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#2Steven Trawley (UCC: University College Cork)H-Index: 13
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Previous research has suggested that angry drivers may respond differently to potential hazards. This study replicates and extends these findings. Under simulated driving conditions, two groups of drivers experienced conditions that would either increase angry mood (N = 12; men = 6) or not (control group, N = 12; men = 6). All drivers then performed a neutral drive, during which they encountered a number of traffic events not experienced in the initial drive. These included vehicles emerging fro...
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Abstract This paper presents the results of a national survey of drivers in the Republic of Ireland that sought to examine psychological predictors of specific driving behaviours. 1638 respondents attending National Car Testing (NCT) centres nationwide completed a questionnaire battery that included personality, attitudinal, locus of control and social influence measures. The driving behaviours examined were drawn from a Driving Behaviour Scale ( Iversen, 2004 ) and included Speeding and Rule Vi...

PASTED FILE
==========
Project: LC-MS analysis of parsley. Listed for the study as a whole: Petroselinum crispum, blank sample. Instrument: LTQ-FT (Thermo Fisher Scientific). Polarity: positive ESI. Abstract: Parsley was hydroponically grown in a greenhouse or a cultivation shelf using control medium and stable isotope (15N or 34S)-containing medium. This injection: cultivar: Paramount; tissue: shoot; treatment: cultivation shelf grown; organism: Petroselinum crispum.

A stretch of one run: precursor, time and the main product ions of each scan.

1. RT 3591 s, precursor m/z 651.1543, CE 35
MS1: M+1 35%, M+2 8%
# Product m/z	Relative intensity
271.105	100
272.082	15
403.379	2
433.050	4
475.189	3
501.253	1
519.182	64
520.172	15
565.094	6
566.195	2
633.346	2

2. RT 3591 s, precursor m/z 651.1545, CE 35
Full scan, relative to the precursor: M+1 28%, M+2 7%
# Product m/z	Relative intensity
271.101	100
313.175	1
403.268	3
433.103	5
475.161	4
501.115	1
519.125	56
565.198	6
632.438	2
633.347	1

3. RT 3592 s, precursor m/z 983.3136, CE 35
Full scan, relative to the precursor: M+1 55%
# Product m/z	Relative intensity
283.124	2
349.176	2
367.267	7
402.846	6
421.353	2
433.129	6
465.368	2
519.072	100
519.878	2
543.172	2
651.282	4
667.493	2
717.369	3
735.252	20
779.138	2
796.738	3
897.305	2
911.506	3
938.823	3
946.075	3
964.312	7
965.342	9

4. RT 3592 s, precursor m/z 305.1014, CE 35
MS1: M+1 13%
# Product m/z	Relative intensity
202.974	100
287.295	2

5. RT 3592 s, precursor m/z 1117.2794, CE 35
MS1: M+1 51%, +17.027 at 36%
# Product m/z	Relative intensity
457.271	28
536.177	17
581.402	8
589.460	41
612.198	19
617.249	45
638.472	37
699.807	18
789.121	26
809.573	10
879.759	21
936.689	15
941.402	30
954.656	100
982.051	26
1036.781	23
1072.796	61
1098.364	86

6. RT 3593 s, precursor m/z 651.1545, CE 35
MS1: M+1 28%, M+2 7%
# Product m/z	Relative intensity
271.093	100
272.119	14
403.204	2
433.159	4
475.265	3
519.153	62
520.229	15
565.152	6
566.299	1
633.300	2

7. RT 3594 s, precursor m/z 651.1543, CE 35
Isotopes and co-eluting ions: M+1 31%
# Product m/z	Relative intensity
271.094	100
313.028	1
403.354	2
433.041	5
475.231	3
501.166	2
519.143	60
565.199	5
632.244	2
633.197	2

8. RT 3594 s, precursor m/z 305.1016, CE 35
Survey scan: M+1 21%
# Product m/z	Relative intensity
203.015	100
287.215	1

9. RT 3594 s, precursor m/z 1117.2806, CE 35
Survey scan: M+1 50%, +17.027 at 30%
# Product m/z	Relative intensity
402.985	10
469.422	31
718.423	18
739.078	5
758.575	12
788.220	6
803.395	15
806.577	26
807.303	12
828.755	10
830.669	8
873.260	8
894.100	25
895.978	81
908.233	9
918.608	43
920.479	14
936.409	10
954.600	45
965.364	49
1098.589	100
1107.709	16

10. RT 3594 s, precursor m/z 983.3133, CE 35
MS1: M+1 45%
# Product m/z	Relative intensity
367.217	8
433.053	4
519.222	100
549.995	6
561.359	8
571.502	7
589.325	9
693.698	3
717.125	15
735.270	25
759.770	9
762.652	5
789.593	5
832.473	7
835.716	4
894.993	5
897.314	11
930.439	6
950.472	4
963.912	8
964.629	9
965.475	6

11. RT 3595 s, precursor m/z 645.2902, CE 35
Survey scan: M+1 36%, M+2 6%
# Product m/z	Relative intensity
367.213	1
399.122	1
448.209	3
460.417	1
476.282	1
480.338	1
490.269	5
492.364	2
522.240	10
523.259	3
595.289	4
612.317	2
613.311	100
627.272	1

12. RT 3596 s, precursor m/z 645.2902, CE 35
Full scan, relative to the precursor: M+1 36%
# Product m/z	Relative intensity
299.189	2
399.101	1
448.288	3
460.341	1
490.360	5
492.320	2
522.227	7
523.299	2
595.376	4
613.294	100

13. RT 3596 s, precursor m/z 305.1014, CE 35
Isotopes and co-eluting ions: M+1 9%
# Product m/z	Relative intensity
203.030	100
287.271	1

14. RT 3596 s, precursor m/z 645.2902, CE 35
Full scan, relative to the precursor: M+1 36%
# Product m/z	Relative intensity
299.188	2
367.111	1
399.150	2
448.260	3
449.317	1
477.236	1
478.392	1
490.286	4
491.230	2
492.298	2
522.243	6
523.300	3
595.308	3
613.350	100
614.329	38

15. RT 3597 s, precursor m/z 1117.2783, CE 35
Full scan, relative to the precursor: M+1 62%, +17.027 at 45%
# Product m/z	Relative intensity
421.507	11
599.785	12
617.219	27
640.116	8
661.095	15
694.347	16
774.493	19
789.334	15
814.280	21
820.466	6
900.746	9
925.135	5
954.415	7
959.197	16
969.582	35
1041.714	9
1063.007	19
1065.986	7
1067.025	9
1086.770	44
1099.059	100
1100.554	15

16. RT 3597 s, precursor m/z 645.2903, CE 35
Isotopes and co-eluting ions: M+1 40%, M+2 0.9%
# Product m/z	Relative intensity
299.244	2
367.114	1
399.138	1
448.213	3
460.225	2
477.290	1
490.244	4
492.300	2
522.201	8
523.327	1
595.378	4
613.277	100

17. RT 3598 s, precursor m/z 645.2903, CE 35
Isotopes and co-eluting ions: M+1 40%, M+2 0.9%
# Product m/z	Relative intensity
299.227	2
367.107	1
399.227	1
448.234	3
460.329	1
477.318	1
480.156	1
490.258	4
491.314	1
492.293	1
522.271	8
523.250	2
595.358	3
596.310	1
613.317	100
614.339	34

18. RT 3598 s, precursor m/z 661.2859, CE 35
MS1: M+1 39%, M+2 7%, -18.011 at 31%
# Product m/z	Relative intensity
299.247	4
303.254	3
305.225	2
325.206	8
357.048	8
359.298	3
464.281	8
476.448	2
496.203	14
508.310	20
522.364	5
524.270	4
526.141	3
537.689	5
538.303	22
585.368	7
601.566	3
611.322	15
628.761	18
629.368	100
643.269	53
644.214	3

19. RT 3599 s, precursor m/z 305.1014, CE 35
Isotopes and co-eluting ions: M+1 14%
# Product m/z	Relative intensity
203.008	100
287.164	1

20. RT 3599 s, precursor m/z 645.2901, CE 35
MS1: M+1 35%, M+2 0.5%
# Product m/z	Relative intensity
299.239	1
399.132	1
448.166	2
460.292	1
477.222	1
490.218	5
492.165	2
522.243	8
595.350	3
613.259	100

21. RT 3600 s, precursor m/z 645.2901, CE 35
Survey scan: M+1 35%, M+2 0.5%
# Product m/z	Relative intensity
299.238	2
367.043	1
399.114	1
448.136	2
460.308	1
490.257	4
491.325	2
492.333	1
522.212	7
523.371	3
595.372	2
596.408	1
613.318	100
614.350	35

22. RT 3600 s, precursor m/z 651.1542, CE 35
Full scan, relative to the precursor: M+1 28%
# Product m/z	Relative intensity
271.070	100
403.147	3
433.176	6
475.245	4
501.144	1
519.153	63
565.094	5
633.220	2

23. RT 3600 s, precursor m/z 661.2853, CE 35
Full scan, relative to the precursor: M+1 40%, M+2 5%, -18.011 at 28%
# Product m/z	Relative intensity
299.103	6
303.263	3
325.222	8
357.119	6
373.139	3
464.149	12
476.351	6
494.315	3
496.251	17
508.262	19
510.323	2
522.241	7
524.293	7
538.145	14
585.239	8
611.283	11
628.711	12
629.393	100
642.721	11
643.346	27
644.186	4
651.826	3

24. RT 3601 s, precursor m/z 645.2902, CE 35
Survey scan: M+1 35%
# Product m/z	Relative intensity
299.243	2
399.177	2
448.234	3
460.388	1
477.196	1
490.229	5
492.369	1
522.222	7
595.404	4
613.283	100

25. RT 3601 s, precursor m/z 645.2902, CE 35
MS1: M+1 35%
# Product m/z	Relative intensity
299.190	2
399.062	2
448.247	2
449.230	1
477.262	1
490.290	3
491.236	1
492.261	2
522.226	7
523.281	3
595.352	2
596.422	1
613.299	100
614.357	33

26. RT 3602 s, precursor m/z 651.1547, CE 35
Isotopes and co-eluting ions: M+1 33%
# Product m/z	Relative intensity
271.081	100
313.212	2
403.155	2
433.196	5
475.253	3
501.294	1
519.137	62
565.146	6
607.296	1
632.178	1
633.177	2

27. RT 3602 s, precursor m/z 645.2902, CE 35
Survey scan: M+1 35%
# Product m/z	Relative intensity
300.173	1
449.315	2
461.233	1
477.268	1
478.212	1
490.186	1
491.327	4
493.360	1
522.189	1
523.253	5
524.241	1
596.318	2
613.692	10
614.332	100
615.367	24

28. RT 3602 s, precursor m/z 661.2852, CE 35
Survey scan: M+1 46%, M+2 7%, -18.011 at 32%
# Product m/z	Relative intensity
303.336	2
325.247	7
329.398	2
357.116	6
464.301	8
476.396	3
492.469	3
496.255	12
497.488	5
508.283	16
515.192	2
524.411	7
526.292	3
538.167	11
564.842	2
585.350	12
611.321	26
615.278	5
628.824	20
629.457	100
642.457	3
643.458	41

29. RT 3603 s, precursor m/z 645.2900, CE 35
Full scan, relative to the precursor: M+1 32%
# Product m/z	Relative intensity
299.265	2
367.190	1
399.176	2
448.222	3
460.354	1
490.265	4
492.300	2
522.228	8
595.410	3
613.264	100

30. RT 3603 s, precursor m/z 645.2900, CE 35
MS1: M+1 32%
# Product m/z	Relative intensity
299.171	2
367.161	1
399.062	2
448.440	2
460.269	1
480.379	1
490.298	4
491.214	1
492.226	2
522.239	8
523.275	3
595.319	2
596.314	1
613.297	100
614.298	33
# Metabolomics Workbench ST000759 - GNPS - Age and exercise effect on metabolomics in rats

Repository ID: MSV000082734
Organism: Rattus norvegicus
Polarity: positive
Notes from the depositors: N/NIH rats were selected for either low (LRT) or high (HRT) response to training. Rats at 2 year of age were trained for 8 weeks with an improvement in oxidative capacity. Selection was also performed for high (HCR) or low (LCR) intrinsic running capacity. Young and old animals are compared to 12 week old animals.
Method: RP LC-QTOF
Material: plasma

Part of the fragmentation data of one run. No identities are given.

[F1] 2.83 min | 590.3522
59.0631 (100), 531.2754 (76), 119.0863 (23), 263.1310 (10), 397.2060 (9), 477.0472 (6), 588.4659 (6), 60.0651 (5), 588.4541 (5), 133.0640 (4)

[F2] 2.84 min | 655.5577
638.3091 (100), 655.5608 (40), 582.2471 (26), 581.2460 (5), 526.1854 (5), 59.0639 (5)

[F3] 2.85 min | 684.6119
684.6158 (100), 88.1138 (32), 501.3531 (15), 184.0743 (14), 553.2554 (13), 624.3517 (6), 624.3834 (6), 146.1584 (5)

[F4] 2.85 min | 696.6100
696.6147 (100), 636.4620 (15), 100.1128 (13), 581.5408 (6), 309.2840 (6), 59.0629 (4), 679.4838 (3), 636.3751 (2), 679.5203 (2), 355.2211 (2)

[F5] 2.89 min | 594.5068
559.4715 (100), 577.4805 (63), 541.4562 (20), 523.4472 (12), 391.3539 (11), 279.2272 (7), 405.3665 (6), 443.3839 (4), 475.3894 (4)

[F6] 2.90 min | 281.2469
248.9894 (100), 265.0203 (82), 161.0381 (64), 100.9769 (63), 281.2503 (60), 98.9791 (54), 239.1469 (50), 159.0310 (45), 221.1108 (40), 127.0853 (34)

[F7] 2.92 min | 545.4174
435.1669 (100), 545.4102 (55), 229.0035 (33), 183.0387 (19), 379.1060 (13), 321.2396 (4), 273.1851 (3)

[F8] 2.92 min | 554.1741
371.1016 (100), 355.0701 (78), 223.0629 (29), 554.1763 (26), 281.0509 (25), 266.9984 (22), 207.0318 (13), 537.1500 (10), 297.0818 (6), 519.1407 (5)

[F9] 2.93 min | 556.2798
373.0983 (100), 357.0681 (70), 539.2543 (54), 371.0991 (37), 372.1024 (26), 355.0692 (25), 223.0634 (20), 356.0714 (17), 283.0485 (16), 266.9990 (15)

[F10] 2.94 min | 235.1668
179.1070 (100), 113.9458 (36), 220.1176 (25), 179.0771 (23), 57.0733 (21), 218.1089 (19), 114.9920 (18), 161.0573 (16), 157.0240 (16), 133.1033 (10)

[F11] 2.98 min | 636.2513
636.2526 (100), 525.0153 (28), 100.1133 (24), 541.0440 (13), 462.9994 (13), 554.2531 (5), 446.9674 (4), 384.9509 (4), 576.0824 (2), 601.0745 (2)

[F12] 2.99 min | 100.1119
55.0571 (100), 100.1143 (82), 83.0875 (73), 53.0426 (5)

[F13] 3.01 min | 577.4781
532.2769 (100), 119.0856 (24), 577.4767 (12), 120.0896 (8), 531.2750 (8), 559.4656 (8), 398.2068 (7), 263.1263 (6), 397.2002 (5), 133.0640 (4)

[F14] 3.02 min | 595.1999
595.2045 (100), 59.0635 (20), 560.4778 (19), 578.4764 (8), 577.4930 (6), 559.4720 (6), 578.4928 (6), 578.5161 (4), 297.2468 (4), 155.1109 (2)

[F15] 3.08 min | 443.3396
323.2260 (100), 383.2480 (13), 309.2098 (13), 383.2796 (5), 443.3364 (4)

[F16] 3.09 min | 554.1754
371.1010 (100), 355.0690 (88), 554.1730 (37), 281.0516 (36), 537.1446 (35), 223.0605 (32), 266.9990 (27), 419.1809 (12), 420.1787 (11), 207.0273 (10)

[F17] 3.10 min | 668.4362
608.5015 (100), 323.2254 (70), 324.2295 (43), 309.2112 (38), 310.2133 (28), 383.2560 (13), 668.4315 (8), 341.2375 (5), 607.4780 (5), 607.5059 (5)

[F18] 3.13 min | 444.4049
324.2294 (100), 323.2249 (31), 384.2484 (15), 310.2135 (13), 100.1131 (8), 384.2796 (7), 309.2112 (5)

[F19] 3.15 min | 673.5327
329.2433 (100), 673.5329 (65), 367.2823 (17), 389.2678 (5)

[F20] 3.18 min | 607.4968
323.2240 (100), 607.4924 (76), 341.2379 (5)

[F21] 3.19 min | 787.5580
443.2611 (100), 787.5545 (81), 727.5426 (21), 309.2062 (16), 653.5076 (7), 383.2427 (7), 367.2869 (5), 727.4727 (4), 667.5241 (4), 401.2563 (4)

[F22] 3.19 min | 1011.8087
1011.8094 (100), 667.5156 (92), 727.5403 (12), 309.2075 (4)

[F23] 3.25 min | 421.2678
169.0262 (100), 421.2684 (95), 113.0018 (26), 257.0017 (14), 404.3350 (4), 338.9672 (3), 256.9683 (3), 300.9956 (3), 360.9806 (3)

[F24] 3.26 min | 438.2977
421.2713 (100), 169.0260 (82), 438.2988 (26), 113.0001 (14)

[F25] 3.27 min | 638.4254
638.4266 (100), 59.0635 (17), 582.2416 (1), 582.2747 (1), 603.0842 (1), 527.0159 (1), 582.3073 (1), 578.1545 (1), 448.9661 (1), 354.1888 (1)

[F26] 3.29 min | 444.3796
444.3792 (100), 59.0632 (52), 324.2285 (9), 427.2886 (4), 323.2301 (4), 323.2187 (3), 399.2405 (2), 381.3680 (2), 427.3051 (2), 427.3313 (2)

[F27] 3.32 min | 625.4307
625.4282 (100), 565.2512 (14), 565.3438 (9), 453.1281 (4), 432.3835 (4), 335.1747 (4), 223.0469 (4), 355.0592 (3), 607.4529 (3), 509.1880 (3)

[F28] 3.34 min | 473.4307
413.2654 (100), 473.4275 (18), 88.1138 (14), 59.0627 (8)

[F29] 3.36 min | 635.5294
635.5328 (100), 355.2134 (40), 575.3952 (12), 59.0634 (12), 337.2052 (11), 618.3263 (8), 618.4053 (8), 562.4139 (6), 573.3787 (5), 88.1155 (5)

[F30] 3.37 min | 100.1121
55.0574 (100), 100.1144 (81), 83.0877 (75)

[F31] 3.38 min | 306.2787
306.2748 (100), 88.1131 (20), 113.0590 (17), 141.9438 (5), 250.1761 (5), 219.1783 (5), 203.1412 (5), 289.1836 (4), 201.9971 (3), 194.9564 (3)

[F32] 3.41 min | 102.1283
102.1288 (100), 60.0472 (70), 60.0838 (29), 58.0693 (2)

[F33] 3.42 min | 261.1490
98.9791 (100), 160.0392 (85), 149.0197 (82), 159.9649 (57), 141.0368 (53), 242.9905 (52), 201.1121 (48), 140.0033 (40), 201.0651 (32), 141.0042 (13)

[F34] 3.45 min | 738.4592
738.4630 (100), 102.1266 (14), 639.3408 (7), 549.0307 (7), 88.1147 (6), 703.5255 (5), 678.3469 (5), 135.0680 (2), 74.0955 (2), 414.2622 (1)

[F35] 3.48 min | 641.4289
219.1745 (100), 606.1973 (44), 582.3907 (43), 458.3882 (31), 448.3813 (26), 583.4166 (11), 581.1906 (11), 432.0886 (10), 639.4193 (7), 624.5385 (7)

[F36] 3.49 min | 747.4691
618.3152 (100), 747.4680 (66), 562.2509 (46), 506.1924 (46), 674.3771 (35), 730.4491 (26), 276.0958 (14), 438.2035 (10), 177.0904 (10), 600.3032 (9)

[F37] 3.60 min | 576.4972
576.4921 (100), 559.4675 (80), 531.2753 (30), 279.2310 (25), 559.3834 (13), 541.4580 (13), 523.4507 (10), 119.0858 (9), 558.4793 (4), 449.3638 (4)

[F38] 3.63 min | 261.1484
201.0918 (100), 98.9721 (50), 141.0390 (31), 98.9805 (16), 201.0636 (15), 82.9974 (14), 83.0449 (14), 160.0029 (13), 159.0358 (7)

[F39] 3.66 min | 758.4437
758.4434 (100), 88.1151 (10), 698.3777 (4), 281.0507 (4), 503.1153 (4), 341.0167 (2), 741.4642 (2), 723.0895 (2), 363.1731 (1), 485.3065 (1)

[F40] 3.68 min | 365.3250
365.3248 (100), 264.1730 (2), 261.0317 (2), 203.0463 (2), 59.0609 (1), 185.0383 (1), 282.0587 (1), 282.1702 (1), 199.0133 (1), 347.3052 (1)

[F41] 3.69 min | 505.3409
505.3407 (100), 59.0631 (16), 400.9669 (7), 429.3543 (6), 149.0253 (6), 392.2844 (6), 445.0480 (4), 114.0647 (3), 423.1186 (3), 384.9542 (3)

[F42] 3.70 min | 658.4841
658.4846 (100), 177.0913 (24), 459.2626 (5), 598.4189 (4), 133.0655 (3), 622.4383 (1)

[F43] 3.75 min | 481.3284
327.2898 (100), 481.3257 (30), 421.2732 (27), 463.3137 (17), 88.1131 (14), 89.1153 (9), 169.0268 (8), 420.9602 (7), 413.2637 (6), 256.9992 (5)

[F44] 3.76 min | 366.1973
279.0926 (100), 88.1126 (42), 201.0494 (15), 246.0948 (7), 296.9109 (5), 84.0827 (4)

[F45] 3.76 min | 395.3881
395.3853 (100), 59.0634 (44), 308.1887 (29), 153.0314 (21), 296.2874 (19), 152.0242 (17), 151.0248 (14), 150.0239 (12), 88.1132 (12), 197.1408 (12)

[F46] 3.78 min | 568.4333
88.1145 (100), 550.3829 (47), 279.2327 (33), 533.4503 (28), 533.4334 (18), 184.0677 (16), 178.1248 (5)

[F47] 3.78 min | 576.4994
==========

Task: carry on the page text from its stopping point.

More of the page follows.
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Abstract It is well established that angry and, subsequently, aggressive drivers pose a problem for road safety. Over recent years, there has been an increase in the number of published studies examining driver anger, particularly using the Driving Anger Scale (DAS). The DAS measures six broad types of situations likely to provoke anger while driving (i.e., police presence, illegal driving, discourtesy, traffic obstructions, slower drivers, and hostile gestures). The majority of the recent studi...